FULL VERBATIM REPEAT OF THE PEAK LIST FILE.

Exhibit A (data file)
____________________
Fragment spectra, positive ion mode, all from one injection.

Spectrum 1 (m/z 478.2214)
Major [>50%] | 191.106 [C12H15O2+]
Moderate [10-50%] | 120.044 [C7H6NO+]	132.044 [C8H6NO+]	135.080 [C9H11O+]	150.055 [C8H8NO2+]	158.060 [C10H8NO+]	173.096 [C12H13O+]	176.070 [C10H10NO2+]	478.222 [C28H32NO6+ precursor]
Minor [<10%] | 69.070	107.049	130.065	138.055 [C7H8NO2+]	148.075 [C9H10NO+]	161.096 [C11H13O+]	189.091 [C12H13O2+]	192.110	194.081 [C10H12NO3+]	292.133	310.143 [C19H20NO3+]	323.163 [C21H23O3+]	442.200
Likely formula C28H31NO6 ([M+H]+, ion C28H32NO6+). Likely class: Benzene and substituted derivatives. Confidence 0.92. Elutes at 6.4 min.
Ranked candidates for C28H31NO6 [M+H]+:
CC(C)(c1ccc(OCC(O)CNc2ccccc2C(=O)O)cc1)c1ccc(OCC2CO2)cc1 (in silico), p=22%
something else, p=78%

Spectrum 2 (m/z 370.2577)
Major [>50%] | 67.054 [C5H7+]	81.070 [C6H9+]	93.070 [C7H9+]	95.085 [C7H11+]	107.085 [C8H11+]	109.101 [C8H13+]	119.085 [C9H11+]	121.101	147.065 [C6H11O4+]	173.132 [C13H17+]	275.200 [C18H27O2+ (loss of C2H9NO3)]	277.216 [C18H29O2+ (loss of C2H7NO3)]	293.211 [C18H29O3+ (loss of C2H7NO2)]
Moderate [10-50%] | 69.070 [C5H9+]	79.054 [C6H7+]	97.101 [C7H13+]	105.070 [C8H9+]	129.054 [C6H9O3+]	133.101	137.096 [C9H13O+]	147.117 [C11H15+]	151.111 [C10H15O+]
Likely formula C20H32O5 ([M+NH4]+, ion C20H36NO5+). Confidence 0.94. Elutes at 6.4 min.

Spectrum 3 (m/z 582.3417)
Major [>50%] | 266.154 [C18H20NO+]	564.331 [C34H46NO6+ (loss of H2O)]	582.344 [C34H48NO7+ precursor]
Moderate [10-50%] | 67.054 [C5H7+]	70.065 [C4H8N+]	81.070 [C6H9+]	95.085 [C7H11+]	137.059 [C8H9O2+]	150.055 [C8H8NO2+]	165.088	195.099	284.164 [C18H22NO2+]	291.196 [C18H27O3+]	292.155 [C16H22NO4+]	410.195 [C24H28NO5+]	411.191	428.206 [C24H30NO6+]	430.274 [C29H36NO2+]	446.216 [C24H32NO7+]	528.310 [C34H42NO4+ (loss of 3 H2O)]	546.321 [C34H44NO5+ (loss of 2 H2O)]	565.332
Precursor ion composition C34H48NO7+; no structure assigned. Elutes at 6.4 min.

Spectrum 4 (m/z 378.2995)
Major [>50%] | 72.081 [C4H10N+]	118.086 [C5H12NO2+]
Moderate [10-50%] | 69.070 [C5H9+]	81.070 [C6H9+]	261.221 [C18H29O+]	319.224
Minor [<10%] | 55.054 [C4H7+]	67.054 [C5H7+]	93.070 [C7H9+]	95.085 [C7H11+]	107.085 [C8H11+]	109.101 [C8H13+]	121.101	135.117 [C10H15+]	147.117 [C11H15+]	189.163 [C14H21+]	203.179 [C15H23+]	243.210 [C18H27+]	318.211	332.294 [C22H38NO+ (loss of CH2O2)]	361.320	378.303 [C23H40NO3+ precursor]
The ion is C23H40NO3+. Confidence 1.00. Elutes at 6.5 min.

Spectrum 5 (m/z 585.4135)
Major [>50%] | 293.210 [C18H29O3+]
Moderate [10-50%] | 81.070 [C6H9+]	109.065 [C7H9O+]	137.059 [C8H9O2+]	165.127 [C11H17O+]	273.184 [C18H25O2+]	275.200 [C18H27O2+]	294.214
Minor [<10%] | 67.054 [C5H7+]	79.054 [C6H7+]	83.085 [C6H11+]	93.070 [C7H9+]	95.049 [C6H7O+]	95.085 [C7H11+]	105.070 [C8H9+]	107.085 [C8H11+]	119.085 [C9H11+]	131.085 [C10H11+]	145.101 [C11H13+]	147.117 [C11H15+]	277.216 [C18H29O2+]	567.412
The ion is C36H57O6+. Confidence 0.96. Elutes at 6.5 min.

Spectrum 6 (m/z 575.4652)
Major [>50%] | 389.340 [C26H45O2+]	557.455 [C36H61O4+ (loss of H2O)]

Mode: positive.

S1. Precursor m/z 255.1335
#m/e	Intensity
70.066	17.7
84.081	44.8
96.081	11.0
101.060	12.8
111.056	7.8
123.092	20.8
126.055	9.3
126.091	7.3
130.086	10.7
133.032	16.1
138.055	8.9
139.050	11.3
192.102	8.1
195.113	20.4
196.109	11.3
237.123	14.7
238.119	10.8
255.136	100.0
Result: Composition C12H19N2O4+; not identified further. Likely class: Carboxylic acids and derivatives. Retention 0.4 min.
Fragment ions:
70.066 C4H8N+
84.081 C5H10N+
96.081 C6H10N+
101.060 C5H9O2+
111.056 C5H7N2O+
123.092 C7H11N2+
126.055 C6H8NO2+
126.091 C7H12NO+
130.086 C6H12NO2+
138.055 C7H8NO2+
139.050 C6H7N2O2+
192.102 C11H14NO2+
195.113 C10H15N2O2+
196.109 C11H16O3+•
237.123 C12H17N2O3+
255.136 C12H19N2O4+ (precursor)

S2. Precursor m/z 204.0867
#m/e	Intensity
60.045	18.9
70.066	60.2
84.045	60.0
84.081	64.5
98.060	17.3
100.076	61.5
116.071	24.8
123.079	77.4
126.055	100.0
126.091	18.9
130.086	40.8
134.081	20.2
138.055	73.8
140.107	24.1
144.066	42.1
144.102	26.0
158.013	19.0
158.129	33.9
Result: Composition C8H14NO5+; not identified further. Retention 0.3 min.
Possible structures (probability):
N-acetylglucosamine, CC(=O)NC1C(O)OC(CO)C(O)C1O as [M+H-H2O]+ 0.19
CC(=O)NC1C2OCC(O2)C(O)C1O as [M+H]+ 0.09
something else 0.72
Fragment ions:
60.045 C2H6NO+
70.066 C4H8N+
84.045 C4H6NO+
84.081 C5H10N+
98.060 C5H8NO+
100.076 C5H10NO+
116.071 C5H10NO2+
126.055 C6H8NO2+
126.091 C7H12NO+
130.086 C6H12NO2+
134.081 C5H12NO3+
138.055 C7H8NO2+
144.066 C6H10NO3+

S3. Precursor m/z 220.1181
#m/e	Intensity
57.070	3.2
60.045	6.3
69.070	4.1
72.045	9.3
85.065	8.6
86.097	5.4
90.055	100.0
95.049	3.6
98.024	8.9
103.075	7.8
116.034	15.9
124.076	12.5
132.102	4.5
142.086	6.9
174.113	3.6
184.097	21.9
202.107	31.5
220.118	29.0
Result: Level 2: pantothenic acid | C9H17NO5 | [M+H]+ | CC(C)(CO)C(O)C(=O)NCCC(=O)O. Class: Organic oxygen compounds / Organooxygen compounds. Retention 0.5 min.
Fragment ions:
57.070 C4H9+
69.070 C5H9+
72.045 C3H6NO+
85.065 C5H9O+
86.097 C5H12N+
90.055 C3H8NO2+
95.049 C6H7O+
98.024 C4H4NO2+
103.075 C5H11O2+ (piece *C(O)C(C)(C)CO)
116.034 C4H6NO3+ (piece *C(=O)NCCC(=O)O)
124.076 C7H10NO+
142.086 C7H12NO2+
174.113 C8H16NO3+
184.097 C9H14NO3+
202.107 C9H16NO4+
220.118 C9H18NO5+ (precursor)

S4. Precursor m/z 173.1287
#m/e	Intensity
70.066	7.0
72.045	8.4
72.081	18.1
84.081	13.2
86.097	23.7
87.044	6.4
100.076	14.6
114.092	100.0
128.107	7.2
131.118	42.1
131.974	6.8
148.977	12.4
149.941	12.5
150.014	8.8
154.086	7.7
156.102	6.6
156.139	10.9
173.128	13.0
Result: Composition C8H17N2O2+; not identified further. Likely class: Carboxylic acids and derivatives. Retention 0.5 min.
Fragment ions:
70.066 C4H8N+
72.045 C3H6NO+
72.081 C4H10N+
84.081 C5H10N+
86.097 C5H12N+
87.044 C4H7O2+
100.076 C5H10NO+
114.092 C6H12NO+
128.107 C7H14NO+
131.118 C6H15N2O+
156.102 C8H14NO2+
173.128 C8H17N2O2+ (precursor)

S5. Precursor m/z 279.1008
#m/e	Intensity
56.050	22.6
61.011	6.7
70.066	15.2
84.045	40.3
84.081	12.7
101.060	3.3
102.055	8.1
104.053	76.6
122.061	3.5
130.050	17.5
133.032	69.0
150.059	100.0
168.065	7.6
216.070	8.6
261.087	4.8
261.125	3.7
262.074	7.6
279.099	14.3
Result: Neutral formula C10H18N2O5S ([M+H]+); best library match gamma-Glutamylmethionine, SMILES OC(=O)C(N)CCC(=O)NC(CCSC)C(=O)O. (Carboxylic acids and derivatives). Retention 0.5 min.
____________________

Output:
Fragment spectra, positive ion mode, all from one injection.

Spectrum 1 (m/z 478.2214)
Major [>50%] | 191.106 [C12H15O2+]
Moderate [10-50%] | 120.044 [C7H6NO+]	132.044 [C8H6NO+]	135.080 [C9H11O+]	150.055 [C8H8NO2+]	158.060 [C10H8NO+]	173.096 [C12H13O+]	176.070 [C10H10NO2+]	478.222 [C28H32NO6+ precursor]
Minor [<10%] | 69.070	107.049	130.065	138.055 [C7H8NO2+]	148.075 [C9H10NO+]	161.096 [C11H13O+]	189.091 [C12H13O2+]	192.110	194.081 [C10H12NO3+]	292.133	310.143 [C19H20NO3+]	323.163 [C21H23O3+]	442.200
Likely formula C28H31NO6 ([M+H]+, ion C28H32NO6+). Likely class: Benzene and substituted derivatives. Confidence 0.92. Elutes at 6.4 min.
Ranked candidates for C28H31NO6 [M+H]+:
CC(C)(c1ccc(OCC(O)CNc2ccccc2C(=O)O)cc1)c1ccc(OCC2CO2)cc1 (in silico), p=22%
something else, p=78%

Spectrum 2 (m/z 370.2577)
Major [>50%] | 67.054 [C5H7+]	81.070 [C6H9+]	93.070 [C7H9+]	95.085 [C7H11+]	107.085 [C8H11+]	109.101 [C8H13+]	119.085 [C9H11+]	121.101	147.065 [C6H11O4+]	173.132 [C13H17+]	275.200 [C18H27O2+ (loss of C2H9NO3)]	277.216 [C18H29O2+ (loss of C2H7NO3)]	293.211 [C18H29O3+ (loss of C2H7NO2)]
Moderate [10-50%] | 69.070 [C5H9+]	79.054 [C6H7+]	97.101 [C7H13+]	105.070 [C8H9+]	129.054 [C6H9O3+]	133.101	137.096 [C9H13O+]	147.117 [C11H15+]	151.111 [C10H15O+]
Likely formula C20H32O5 ([M+NH4]+, ion C20H36NO5+). Confidence 0.94. Elutes at 6.4 min.

Spectrum 3 (m/z 582.3417)
Major [>50%] | 266.154 [C18H20NO+]	564.331 [C34H46NO6+ (loss of H2O)]	582.344 [C34H48NO7+ precursor]
Moderate [10-50%] | 67.054 [C5H7+]	70.065 [C4H8N+]	81.070 [C6H9+]	95.085 [C7H11+]	137.059 [C8H9O2+]	150.055 [C8H8NO2+]	165.088	195.099	284.164 [C18H22NO2+]	291.196 [C18H27O3+]	292.155 [C16H22NO4+]	410.195 [C24H28NO5+]	411.191	428.206 [C24H30NO6+]	430.274 [C29H36NO2+]	446.216 [C24H32NO7+]	528.310 [C34H42NO4+ (loss of 3 H2O)]	546.321 [C34H44NO5+ (loss of 2 H2O)]	565.332
Precursor ion composition C34H48NO7+; no structure assigned. Elutes at 6.4 min.

Spectrum 4 (m/z 378.2995)
Major [>50%] | 72.081 [C4H10N+]	118.086 [C5H12NO2+]
Moderate [10-50%] | 69.070 [C5H9+]	81.070 [C6H9+]	261.221 [C18H29O+]	319.224
Minor [<10%] | 55.054 [C4H7+]	67.054 [C5H7+]	93.070 [C7H9+]	95.085 [C7H11+]	107.085 [C8H11+]	109.101 [C8H13+]	121.101	135.117 [C10H15+]	147.117 [C11H15+]	189.163 [C14H21+]	203.179 [C15H23+]	243.210 [C18H27+]	318.211	332.294 [C22H38NO+ (loss of CH2O2)]	361.320	378.303 [C23H40NO3+ precursor]
The ion is C23H40NO3+. Confidence 1.00. Elutes at 6.5 min.

Spectrum 5 (m/z 585.4135)
Major [>50%] | 293.210 [C18H29O3+]
Moderate [10-50%] | 81.070 [C6H9+]	109.065 [C7H9O+]	137.059 [C8H9O2+]	165.127 [C11H17O+]	273.184 [C18H25O2+]	275.200 [C18H27O2+]	294.214
Minor [<10%] | 67.054 [C5H7+]	79.054 [C6H7+]	83.085 [C6H11+]	93.070 [C7H9+]	95.049 [C6H7O+]	95.085 [C7H11+]	105.070 [C8H9+]	107.085 [C8H11+]	119.085 [C9H11+]	131.085 [C10H11+]	145.101 [C11H13+]	147.117 [C11H15+]	277.216 [C18H29O2+]	567.412
The ion is C36H57O6+. Confidence 0.96. Elutes at 6.5 min.

Spectrum 6 (m/z 575.4652)
Major [>50%] | 389.340 [C26H45O2+]	557.455 [C36H61O4+ (loss of H2O)]

Mode: positive.

S1. Precursor m/z 255.1335
#m/e	Intensity
70.066	17.7
84.081	44.8
96.081	11.0
101.060	12.8
111.056	7.8
123.092	20.8
126.055	9.3
126.091	7.3
130.086	10.7
133.032	16.1
138.055	8.9
139.050	11.3
192.102	8.1
195.113	20.4
196.109	11.3
237.123	14.7
238.119	10.8
255.136	100.0
Result: Composition C12H19N2O4+; not identified further. Likely class: Carboxylic acids and derivatives. Retention 0.4 min.
Fragment ions:
70.066 C4H8N+
84.081 C5H10N+
96.081 C6H10N+
101.060 C5H9O2+
111.056 C5H7N2O+
123.092 C7H11N2+
126.055 C6H8NO2+
126.091 C7H12NO+
130.086 C6H12NO2+
138.055 C7H8NO2+
139.050 C6H7N2O2+
192.102 C11H14NO2+
195.113 C10H15N2O2+
196.109 C11H16O3+•
237.123 C12H17N2O3+
255.136 C12H19N2O4+ (precursor)

S2. Precursor m/z 204.0867
#m/e	Intensity
60.045	18.9
70.066	60.2
84.045	60.0
84.081	64.5
98.060	17.3
100.076	61.5
116.071	24.8
123.079	77.4
126.055	100.0
126.091	18.9
130.086	40.8
134.081	20.2
138.055	73.8
140.107	24.1
144.066	42.1
144.102	26.0
158.013	19.0
158.129	33.9
Result: Composition C8H14NO5+; not identified further. Retention 0.3 min.
Possible structures (probability):
N-acetylglucosamine, CC(=O)NC1C(O)OC(CO)C(O)C1O as [M+H-H2O]+ 0.19
CC(=O)NC1C2OCC(O2)C(O)C1O as [M+H]+ 0.09
something else 0.72
Fragment ions:
60.045 C2H6NO+
70.066 C4H8N+
84.045 C4H6NO+
84.081 C5H10N+
98.060 C5H8NO+
100.076 C5H10NO+
116.071 C5H10NO2+
126.055 C6H8NO2+
126.091 C7H12NO+
130.086 C6H12NO2+
134.081 C5H12NO3+
138.055 C7H8NO2+
144.066 C6H10NO3+

S3. Precursor m/z 220.1181
#m/e	Intensity
57.070	3.2
60.045	6.3
69.070	4.1
72.045	9.3
85.065	8.6
86.097	5.4
90.055	100.0
95.049	3.6
98.024	8.9
103.075	7.8
116.034	15.9
124.076	12.5
132.102	4.5
142.086	6.9
174.113	3.6
184.097	21.9
202.107	31.5
220.118	29.0
Result: Level 2: pantothenic acid | C9H17NO5 | [M+H]+ | CC(C)(CO)C(O)C(=O)NCCC(=O)O. Class: Organic oxygen compounds / Organooxygen compounds. Retention 0.5 min.
Fragment ions:
57.070 C4H9+
69.070 C5H9+
72.045 C3H6NO+
85.065 C5H9O+
86.097 C5H12N+
90.055 C3H8NO2+
95.049 C6H7O+
98.024 C4H4NO2+
103.075 C5H11O2+ (piece *C(O)C(C)(C)CO)
116.034 C4H6NO3+ (piece *C(=O)NCCC(=O)O)
124.076 C7H10NO+
142.086 C7H12NO2+
174.113 C8H16NO3+
184.097 C9H14NO3+
202.107 C9H16NO4+
220.118 C9H18NO5+ (precursor)

S4. Precursor m/z 173.1287
#m/e	Intensity
70.066	7.0
72.045	8.4
72.081	18.1
84.081	13.2
86.097	23.7
87.044	6.4
100.076	14.6
114.092	100.0
128.107	7.2
131.118	42.1
131.974	6.8
148.977	12.4
149.941	12.5
150.014	8.8
154.086	7.7
156.102	6.6
156.139	10.9
173.128	13.0
Result: Composition C8H17N2O2+; not identified further. Likely class: Carboxylic acids and derivatives. Retention 0.5 min.
Fragment ions:
70.066 C4H8N+
72.045 C3H6NO+
72.081 C4H10N+
84.081 C5H10N+
86.097 C5H12N+
87.044 C4H7O2+
100.076 C5H10NO+
114.092 C6H12NO+
128.107 C7H14NO+
131.118 C6H15N2O+
156.102 C8H14NO2+
173.128 C8H17N2O2+ (precursor)

S5. Precursor m/z 279.1008
#m/e	Intensity
56.050	22.6
61.011	6.7
70.066	15.2
84.045	40.3
84.081	12.7
101.060	3.3
102.055	8.1
104.053	76.6
122.061	3.5
130.050	17.5
133.032	69.0
150.059	100.0
168.065	7.6
216.070	8.6
261.087	4.8
261.125	3.7
262.074	7.6
279.099	14.3
Result: Neutral formula C10H18N2O5S ([M+H]+); best library match gamma-Glutamylmethionine, SMILES OC(=O)C(N)CCC(=O)NC(CCSC)C(=O)O. (Carboxylic acids and derivatives). Retention 0.5 min.